Legends and customs spanning over time have lent meaning to the golu tradition
The celebration of Navratri is almost synonymous with the arrangement of golu in Tamil Nadu. A day before Navratri begins, the golu padi is decorated and the dolls are arranged in accordance with tradition.
“In the Sangam era, the word koluvitriruttal referred to the practice of the king and the queen giving audience to their subjects from an elevated space. It was called darbar sevai or koluvitriruttal. For the deity placed inside a home, that home is the kingdom.The families dwelling inside are the deity’s subjects.The arrangement of golu is a recreation of the Lord’s darbar,” says noted scholar Velukkudi Krishnan. These dolls depict the leelas of the lord.
These stories come alive through the golu. Through music and stories, the world is recreated. “Dolls are meant to tell us something.They are a metaphor for jeevatmas. The steps of a golu are symbols of the stages to be crossed through karma yoga, jnana yoga, bhakti yoga and saranagathi to attain salvation.The supreme spirit makes us move.We are here to play our part in the drama called samsara.The stage is set where we perform in accordance with his will,“ says Krishnan.
There is also a societal significance to having golu as an important aspect of our celebrations.Nanditha Krishna of CP Ramaswami Aiyar Foundation says that it has a lot to do with our agricultural economy. “We must remember that earlier, the dolls were all made of clay. The potter was an important part of our society and there are also village temples where the potter is the priest. After the first rains, when rivers were desilted, a lot of clay was produced.This was put to good use in the festivals that followed,“ she says.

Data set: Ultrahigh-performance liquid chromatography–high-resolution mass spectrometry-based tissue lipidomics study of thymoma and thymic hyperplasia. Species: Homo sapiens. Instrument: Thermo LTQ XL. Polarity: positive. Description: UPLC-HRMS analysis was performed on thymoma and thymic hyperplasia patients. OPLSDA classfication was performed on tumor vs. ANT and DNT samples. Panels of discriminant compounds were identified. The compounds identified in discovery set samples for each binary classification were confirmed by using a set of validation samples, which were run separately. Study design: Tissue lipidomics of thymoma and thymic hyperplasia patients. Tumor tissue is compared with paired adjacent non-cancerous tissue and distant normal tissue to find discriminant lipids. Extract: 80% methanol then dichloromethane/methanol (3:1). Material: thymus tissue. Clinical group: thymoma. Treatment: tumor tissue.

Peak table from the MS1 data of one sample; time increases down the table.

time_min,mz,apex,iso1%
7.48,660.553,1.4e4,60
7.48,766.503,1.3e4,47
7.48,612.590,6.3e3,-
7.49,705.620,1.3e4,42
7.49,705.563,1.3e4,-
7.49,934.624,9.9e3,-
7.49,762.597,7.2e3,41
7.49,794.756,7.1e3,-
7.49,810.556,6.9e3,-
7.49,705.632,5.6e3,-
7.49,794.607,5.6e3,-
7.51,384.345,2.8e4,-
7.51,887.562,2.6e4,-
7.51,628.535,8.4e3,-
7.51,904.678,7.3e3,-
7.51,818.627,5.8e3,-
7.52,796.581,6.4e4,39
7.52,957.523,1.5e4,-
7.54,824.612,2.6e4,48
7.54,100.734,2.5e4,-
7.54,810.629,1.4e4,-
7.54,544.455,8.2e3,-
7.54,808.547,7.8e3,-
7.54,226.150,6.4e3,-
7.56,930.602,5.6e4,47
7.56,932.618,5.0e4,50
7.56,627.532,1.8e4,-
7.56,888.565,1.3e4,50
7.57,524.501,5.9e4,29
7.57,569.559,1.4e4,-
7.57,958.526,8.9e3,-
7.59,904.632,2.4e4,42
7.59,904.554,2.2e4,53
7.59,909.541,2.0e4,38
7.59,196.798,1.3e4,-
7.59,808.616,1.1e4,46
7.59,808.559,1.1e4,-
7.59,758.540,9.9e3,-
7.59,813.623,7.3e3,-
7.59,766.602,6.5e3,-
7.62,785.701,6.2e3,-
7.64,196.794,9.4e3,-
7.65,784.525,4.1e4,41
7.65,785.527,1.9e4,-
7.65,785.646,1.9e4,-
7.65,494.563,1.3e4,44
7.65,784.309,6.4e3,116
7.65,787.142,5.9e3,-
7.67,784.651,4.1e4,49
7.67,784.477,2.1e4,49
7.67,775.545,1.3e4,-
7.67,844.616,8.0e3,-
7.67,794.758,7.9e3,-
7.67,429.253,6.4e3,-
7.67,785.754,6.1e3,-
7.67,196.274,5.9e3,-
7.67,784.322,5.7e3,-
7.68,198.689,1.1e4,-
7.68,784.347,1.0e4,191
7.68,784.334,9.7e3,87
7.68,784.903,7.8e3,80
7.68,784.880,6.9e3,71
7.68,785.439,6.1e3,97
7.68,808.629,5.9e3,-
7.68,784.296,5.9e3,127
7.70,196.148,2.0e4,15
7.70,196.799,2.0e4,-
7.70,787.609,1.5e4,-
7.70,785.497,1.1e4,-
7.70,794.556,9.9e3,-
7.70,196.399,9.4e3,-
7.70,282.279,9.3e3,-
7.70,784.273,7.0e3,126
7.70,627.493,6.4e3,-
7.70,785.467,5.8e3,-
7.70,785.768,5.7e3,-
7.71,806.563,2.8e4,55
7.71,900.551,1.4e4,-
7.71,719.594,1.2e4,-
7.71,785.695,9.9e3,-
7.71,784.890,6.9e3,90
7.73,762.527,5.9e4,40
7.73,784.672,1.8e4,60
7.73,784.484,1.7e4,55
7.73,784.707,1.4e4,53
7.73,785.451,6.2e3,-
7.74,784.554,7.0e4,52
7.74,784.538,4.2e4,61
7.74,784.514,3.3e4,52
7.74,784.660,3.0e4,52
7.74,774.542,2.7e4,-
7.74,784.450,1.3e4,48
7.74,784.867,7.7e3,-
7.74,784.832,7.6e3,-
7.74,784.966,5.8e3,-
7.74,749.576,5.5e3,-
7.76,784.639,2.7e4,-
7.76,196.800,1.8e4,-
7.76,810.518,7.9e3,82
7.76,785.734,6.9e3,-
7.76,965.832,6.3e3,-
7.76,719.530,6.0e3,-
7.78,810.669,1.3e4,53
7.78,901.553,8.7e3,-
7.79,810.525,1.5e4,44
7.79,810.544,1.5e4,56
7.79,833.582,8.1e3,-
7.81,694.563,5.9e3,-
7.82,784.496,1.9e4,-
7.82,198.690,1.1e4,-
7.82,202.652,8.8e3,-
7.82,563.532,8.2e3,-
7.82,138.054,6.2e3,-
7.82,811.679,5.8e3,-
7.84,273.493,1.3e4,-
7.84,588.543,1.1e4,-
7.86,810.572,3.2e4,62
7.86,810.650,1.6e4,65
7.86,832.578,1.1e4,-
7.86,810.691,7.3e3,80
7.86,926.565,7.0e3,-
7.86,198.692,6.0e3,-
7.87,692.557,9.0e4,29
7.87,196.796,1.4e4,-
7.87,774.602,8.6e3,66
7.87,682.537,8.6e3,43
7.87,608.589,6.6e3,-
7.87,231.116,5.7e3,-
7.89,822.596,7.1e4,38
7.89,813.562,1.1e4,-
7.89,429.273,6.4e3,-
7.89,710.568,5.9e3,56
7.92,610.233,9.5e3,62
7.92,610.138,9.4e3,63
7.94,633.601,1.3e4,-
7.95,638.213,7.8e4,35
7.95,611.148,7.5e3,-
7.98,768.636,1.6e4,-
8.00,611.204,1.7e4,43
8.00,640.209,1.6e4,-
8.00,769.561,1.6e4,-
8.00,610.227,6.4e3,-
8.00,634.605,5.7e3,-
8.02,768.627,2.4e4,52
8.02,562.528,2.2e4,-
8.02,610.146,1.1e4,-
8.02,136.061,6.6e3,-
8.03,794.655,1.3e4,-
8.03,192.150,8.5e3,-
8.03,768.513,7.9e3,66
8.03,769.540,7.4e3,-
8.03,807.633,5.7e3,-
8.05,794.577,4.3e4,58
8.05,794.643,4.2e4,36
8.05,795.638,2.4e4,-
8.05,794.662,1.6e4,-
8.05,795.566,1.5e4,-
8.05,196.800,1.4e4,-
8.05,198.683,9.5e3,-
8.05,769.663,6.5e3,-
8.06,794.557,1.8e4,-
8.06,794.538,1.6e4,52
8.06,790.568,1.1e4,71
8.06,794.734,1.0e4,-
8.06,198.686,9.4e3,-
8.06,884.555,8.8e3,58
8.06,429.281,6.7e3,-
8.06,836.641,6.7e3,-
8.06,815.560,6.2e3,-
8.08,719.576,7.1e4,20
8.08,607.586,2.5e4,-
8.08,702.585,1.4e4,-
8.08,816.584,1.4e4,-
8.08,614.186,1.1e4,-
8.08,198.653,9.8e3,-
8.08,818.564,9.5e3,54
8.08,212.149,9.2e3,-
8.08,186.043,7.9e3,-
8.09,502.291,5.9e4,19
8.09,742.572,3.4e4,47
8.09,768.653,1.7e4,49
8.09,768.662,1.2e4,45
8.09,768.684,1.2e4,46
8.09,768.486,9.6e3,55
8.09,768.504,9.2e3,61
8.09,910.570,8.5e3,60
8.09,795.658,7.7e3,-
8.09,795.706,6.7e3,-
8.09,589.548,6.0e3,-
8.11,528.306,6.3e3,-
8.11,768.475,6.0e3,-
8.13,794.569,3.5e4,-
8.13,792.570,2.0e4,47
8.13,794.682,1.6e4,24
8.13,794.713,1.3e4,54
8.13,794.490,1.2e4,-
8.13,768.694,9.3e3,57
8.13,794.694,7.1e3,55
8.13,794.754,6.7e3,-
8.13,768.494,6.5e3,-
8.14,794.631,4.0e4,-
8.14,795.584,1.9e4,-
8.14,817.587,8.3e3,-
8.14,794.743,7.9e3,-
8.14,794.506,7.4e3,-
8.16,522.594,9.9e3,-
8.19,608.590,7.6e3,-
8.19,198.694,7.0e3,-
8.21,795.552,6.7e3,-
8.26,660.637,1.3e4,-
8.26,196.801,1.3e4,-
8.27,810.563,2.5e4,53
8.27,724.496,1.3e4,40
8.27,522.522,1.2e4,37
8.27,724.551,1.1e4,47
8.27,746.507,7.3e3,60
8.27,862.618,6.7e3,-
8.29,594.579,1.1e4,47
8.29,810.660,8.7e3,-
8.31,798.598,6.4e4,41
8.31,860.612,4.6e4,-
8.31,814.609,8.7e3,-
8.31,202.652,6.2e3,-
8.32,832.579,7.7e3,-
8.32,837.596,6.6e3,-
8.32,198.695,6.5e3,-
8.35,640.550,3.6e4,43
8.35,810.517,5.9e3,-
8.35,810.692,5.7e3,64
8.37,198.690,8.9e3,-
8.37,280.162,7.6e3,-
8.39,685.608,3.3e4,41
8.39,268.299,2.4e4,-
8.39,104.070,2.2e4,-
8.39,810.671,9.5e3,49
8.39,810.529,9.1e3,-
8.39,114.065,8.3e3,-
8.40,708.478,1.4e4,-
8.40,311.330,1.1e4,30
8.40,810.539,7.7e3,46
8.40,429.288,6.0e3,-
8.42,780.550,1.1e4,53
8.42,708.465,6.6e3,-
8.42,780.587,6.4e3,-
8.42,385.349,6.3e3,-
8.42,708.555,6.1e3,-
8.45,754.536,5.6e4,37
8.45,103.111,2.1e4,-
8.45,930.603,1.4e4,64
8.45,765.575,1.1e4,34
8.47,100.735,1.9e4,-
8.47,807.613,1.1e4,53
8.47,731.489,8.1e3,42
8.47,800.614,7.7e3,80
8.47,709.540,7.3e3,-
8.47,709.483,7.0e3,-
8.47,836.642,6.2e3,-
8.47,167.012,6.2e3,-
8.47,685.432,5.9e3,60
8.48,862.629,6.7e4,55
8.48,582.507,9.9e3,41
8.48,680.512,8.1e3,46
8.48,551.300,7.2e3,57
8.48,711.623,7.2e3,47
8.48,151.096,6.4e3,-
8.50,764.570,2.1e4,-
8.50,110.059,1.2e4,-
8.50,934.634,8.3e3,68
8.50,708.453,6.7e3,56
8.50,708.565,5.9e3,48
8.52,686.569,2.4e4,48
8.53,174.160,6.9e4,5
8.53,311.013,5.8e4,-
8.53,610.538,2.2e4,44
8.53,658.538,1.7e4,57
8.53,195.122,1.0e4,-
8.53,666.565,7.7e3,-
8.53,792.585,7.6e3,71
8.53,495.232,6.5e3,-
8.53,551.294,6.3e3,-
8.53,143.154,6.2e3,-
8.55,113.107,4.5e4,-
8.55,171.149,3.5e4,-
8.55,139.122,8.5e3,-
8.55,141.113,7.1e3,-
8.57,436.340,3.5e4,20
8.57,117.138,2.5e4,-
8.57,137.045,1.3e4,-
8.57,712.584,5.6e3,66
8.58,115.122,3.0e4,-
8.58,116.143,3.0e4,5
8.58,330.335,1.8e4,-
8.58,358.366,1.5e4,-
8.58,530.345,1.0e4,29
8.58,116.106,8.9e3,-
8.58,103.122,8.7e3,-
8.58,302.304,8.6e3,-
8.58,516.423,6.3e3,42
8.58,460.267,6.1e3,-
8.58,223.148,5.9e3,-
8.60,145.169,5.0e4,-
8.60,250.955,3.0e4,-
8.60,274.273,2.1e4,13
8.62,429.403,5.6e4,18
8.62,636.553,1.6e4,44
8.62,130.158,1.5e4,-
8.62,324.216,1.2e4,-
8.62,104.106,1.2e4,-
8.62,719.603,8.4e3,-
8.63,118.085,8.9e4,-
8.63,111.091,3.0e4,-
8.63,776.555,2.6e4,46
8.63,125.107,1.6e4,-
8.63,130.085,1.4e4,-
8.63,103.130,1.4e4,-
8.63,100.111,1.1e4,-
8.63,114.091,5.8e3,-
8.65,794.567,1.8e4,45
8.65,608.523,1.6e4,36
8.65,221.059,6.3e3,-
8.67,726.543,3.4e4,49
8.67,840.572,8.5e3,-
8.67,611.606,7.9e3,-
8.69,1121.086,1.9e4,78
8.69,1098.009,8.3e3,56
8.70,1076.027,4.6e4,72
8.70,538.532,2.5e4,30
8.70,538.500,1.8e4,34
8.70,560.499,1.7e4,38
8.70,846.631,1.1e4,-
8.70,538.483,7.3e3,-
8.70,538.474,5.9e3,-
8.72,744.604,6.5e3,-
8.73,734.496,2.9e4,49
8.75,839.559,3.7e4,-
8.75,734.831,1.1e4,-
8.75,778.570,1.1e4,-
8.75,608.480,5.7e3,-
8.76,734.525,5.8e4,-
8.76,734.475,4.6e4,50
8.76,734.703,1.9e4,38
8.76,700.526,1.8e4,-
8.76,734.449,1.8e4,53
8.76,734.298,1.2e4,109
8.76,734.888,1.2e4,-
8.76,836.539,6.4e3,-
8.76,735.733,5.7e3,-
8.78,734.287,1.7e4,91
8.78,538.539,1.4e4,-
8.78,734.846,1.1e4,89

The coming together of people cutting across generations also makes a home a conducive space for storytelling, where stories, rituals and customs passe on from one generation to the other. As a child, Vikram Sridhar, a storyteller by profession, would go every Navratri to his aunt’s home in Chennai for the golu, mainly for the food that was served there. “For a child, food is an important attraction during the festival. It’s also to be noted that being celebrated at a time when autumn transitions to winter, the sundals prepared from different lentils and pulses ensured that the body remained healthy in this period of weather change,” he says.
And once the crowd settled down with sundals and payasams, conversations would also begin. “A golu is a beautiful audio visual medium and hence very sensorial. The stories and songs complemented the golus. When curiosity piqued us, we would ask about the dolls and the stories behind them and thus got to know a lot of the puranic tales. Now the stories were not just from mythology. At the lower end of the golu were recreations of various plants and animals and I got introduced to many species through the golu. Also, days before the golu was set up, there were many scenarios that we created by recycling various items in the home to set up a tennis court or cricket field in a golu. I remember, when the World cup fever was high, we even had dolls of a the cricket stadium. Along with the dolls, we also pass on stories to the next geenration through a golu,” he says.
This is a microcosm of the creation of the divine Mother. Her court spans across time and to this day new ideas keep this tradition all the more interesting.
This story was published in The Times of India